Time for smart startups to step up

First published 14 May 2020

Key learnings from past epidemics and financial crises indicate innovative entrepreneurs will have a pivotal role to play in economic recovery post COVID-19, says QUT Executive Director of Entrepreneurship Professor Rowena Barrett. 

Some of these learnings were included in the International Labour Organization (ILO) March 2020 report COVID-19 and the world of work: Impact and policy responses.

“Entrepreneurs and startups are definitely going to be important to help get economies moving again,” Professor Barrett said.

Professor Rowena Barrett

“We’ve seen the loss of jobs across many sectors because of the pandemic. As the ILO report identified, self-employment is a fundamental focus for recovery, and policies that support skills development and entrepreneurship can cushion the impact of unemployment.

“Historically during economic downturns, we have seen opportunities created for individuals and businesses to become more innovative, to pivot to solve problems – essentially using their entrepreneurial skills.

“In the past months we’ve seen many examples of that, as companies switch to online service delivery and alter production outputs, such as distilleries manufacturing hand sanitizers.

“This is a good time to develop skills as an entrepreneur and to explore how you might turn an idea into a startup enterprise. Those entrepreneurial skills are also key to recovery for all businesses.” 

Professor Barrett said the value of entrepreneurship continues to be recognised by investors in Australia and around the world. Funding deals are still being done, particularly in ventures that will deliver value in the post-COVID world, whether that’s in health, community, mobility, transport or the environment.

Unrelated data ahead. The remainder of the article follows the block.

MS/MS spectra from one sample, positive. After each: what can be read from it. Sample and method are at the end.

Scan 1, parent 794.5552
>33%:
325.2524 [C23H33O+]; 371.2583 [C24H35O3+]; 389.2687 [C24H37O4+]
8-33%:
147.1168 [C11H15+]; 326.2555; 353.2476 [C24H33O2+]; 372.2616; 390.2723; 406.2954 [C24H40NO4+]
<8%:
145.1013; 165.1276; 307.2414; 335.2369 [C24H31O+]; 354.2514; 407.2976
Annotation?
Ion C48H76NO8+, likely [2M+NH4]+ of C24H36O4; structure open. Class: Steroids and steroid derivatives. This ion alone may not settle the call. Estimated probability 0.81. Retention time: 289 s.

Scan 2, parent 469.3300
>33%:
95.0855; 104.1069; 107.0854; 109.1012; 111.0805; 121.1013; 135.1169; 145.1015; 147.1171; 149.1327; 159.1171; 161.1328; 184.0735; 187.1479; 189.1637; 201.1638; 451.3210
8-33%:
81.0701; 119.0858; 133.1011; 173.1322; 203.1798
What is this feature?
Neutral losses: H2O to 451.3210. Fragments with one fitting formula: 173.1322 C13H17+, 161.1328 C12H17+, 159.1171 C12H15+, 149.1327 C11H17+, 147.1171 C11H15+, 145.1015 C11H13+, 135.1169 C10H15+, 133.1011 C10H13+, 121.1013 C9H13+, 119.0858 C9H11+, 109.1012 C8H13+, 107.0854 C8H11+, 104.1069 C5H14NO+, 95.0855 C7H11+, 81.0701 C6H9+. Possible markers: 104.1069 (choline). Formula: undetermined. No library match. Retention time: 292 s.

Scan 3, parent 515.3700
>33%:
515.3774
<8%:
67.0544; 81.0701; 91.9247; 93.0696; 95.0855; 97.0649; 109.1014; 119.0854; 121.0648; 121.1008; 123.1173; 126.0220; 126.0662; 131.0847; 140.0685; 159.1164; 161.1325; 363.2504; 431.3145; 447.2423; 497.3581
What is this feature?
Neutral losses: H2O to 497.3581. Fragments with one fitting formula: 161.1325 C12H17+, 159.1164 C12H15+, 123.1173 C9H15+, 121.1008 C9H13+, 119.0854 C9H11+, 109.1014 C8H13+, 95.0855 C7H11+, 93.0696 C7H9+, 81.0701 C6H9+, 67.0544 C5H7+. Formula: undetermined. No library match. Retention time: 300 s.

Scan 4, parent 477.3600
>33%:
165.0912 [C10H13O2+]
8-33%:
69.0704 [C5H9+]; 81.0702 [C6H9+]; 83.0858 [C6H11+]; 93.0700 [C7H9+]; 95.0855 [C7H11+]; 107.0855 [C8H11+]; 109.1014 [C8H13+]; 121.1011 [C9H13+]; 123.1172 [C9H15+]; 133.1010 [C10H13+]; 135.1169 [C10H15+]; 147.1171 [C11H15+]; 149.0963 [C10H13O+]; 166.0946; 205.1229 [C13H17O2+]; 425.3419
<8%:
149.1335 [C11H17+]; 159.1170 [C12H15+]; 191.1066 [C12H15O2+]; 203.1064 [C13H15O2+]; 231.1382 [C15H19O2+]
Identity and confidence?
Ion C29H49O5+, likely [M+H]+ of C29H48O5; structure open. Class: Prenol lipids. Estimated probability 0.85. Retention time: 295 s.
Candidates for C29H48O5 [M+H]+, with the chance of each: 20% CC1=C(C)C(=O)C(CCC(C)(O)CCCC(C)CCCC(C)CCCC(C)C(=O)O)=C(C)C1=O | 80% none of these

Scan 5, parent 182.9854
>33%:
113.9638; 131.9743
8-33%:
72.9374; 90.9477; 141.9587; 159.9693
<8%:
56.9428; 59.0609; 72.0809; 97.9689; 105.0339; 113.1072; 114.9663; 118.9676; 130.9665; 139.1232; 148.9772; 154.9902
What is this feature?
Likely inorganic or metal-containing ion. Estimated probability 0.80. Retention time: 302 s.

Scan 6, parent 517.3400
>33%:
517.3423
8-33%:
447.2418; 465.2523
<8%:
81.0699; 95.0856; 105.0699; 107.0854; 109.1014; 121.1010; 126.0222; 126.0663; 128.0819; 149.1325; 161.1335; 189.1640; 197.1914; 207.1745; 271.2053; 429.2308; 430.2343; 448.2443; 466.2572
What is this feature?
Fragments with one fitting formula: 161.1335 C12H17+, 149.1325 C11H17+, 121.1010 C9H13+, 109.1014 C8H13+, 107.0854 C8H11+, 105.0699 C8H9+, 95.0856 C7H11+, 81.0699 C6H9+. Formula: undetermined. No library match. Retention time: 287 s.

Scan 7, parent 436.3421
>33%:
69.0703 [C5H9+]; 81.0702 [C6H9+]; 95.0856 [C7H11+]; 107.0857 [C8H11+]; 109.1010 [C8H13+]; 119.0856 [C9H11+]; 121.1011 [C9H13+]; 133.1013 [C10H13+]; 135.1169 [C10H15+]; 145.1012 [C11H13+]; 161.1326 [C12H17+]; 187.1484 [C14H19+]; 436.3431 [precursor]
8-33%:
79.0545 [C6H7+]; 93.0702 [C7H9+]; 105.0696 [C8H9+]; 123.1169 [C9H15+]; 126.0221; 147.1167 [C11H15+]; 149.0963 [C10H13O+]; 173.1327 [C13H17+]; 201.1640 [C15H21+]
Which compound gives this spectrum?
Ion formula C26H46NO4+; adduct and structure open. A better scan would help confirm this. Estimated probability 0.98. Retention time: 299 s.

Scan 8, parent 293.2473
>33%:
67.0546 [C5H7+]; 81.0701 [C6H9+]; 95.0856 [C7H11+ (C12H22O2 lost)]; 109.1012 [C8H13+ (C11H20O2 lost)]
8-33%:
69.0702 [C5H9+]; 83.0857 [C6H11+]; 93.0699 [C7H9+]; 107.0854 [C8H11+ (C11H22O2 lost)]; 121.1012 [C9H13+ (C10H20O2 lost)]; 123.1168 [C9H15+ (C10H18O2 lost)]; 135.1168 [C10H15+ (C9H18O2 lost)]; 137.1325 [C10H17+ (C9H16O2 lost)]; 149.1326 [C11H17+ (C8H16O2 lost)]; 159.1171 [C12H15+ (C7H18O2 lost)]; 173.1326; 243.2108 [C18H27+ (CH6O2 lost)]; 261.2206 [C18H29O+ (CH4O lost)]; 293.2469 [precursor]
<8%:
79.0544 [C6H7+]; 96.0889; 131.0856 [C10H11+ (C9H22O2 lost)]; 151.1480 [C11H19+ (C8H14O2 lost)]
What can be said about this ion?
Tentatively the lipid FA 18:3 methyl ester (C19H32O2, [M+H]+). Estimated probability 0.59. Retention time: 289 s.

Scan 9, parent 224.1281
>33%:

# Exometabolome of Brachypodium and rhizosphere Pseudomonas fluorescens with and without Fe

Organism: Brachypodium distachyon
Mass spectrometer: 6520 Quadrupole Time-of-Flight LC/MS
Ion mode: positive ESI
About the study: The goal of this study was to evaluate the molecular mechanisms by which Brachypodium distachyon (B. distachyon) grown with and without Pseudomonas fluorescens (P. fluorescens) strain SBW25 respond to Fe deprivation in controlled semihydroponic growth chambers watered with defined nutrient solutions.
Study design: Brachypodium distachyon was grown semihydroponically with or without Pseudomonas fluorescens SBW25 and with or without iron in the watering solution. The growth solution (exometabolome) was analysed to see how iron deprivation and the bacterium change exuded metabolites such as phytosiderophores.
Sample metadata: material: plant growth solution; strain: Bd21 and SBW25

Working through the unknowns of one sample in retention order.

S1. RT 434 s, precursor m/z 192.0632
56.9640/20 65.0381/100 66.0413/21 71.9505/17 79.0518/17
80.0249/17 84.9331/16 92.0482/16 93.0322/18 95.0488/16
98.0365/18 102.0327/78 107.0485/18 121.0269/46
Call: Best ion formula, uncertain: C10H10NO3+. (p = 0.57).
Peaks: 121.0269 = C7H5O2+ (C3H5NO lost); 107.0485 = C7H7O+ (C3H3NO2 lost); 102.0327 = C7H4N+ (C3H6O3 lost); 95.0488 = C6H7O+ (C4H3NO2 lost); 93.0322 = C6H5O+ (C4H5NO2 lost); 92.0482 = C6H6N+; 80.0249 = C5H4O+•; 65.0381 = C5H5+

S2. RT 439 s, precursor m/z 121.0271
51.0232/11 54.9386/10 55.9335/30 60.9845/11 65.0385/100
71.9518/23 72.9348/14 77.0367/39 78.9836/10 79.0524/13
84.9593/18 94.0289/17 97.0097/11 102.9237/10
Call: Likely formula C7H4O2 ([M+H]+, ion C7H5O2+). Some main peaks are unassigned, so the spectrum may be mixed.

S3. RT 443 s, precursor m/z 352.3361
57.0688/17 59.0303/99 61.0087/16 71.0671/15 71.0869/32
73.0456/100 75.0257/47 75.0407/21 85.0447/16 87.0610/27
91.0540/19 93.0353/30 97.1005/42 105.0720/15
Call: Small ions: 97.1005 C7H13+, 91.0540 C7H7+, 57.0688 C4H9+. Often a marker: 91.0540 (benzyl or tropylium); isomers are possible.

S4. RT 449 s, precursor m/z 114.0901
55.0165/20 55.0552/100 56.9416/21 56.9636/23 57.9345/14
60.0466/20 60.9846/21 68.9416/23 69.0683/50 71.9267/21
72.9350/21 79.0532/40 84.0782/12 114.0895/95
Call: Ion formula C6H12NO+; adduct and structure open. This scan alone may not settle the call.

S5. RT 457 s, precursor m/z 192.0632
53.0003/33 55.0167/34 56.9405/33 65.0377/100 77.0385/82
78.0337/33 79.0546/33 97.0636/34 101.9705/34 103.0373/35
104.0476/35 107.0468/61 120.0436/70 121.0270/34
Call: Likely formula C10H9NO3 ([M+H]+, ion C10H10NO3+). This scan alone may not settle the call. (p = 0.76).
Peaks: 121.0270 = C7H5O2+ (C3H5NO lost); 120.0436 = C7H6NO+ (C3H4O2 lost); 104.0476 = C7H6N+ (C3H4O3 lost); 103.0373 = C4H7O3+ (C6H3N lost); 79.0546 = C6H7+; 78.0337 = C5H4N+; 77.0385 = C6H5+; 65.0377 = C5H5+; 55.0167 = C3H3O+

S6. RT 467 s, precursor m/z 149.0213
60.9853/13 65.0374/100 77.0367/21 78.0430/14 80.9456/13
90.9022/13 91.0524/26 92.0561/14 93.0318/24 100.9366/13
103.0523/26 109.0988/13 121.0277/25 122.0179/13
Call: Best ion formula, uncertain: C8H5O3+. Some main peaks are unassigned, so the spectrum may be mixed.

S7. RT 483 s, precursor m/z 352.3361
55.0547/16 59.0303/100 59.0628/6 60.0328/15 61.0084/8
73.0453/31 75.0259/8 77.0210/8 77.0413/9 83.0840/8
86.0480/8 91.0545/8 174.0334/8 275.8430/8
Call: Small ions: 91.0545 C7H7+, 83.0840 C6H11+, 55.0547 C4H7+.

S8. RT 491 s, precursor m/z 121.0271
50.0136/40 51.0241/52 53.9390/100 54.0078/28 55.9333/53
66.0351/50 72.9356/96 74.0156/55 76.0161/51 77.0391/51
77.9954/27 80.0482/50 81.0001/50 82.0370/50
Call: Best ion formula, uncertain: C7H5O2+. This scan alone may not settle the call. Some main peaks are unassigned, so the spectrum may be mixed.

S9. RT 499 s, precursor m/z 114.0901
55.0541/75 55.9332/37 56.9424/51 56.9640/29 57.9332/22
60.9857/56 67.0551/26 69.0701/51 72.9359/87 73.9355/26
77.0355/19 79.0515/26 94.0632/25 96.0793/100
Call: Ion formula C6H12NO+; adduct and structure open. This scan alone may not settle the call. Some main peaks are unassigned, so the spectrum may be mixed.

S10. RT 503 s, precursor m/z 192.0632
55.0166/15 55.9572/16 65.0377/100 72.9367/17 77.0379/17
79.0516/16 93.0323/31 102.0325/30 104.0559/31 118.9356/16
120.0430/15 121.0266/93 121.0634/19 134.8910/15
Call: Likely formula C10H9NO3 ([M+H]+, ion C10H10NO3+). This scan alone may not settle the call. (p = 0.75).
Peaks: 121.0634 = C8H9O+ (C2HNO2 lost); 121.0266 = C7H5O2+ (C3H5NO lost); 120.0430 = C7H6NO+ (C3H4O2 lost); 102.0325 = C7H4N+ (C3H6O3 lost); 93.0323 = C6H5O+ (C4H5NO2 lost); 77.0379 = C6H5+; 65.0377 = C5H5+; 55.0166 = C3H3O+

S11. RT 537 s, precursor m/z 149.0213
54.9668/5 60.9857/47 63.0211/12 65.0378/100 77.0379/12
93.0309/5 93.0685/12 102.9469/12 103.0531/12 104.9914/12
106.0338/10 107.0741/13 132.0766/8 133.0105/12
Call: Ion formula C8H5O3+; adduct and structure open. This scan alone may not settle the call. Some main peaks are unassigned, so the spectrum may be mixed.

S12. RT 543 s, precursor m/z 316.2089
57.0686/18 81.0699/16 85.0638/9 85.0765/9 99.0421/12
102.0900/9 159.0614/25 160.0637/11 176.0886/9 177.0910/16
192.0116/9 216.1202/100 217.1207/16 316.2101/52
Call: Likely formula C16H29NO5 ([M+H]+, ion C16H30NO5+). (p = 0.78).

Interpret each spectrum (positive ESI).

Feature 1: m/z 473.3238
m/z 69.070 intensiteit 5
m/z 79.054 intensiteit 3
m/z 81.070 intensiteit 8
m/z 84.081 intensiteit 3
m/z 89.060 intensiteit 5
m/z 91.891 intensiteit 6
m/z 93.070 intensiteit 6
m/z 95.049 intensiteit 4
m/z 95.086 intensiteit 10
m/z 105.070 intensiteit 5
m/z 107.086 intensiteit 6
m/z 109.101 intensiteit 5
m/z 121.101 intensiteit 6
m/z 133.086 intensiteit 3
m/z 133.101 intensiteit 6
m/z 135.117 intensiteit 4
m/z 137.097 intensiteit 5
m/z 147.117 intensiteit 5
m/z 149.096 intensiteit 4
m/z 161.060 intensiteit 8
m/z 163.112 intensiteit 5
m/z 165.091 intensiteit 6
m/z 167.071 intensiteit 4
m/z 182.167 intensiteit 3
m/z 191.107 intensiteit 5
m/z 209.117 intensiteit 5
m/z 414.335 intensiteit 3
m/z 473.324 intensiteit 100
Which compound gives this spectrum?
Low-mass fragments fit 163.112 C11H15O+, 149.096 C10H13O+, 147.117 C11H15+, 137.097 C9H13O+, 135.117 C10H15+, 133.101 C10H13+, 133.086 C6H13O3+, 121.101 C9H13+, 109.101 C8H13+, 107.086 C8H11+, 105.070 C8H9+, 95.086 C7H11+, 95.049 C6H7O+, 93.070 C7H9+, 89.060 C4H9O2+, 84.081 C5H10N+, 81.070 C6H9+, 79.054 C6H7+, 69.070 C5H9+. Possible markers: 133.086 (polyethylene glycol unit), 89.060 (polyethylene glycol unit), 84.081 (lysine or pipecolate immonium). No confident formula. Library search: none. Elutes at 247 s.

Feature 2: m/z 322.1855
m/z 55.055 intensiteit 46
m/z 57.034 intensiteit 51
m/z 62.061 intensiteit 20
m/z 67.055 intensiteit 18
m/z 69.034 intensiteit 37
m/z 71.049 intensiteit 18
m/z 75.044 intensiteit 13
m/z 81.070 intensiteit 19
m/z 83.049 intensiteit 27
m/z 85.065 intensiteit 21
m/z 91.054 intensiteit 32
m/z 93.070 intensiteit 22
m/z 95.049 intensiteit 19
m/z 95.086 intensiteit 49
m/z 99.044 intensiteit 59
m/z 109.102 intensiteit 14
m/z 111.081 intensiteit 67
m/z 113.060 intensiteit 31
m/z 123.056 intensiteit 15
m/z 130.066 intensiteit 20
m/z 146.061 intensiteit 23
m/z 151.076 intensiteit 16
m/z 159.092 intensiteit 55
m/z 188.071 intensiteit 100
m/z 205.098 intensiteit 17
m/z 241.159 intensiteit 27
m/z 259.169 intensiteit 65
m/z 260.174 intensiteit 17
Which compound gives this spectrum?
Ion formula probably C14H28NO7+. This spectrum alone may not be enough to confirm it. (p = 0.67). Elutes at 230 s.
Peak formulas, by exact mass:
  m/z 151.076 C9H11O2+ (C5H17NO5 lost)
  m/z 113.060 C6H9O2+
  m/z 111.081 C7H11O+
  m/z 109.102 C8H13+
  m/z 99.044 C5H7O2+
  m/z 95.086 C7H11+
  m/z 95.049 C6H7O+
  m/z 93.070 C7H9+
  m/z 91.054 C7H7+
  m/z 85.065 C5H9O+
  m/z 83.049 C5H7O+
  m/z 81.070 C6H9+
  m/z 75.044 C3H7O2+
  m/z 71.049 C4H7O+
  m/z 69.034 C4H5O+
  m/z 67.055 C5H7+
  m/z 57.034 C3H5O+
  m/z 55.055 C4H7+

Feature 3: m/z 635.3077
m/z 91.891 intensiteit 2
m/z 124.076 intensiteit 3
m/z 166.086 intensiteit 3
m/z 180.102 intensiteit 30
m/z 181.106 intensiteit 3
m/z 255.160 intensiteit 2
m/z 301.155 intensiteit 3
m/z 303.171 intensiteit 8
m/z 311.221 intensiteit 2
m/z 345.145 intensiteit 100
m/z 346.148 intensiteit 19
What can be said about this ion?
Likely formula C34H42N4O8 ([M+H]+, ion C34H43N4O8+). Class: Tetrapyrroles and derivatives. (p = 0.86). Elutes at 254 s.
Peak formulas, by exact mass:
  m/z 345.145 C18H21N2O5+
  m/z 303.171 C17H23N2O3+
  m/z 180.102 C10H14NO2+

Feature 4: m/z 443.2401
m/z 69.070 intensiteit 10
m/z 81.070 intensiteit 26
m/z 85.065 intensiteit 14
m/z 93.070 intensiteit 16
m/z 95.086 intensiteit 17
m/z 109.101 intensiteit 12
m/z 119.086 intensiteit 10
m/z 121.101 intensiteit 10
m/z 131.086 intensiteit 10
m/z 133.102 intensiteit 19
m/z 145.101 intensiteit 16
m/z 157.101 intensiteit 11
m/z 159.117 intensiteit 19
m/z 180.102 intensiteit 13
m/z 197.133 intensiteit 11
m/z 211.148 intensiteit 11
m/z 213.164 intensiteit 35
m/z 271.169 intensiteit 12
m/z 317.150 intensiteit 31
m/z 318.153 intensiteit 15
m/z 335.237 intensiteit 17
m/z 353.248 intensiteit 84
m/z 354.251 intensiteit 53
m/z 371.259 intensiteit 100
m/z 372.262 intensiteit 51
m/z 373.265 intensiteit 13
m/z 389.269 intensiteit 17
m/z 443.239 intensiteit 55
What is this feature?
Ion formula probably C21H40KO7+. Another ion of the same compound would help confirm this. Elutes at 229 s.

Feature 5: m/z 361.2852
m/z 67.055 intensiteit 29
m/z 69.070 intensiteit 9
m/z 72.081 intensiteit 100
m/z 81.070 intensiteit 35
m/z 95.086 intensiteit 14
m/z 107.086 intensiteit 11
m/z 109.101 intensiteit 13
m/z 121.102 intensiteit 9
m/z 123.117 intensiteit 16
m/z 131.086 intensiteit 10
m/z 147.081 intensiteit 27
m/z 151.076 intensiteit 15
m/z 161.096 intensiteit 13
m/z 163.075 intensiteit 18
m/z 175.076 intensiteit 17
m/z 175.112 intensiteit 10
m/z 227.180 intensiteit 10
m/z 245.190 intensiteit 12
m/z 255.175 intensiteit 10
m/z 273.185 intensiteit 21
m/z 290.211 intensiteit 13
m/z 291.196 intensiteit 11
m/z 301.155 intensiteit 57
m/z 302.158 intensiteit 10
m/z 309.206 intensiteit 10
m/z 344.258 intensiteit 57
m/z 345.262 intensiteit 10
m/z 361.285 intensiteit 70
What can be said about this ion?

QUT Entrepreneurship has continued online with its learning programs, including the Spark Program which provides an introduction to entrepreneurship and the Next Level Masterclass: Develop a Business Idea into a Startup. It has also worked to keep students and entrepreneurs connected via a virtual Coffee Room and fortnightly Community Coffee catchups, and offering online one-on-one mentoring, monthly Open Pitch Nights and weekly Lunch and Learn sessions. 

 

“We’ve found that people have been really engaged online,” Professor Barrett said. “The restrictions and new way of working has given many in the entrepreneurial community a fresh focus.”

One of those is QUT IT student and co-founder of the startup Pizza Roulette, Greyden Scott. Pizza Roulette is an online game played live, with winners around Australia delivered a pizza to their door.

“With people spending time isolating at home, we’ve had more people sign up and we’ve almost doubled the number of pizzas delivered each week. Usually we would send out about 70 to 100 a week, but that’s risen to an average about 170 a week,” Greyden said.

“We’ve also had feedback that it’s helped people feel connected while they’re at home and that they can have a bit of fun.

“Having a bit of fun, a bit of a joke, was how we came up with the game idea in the first place.

“But we’ve taken this opportunity with enforced time on our hands due to restrictions to adjust our thinking, our work ethic, reframe our business and work on new ideas. We’ve worked with the QUT Entrepreneurship team to get feedback and also encourage others to have a go.

QUT IT student Greyden Scott, co-founder of startup Pizza Roulette.

 

“We’ve done a product experiment with another type of fast food retailer, we’ve hired two QUT students to look at our graphic design and our social media, and we’ve been able to increase the hours of another QUT IT student we hired before the restrictions for the launch of a new format of our app.

“While it’s been a challenge studying online, particularly as I am final year, and working on the business, it’s been a really productive time.”

 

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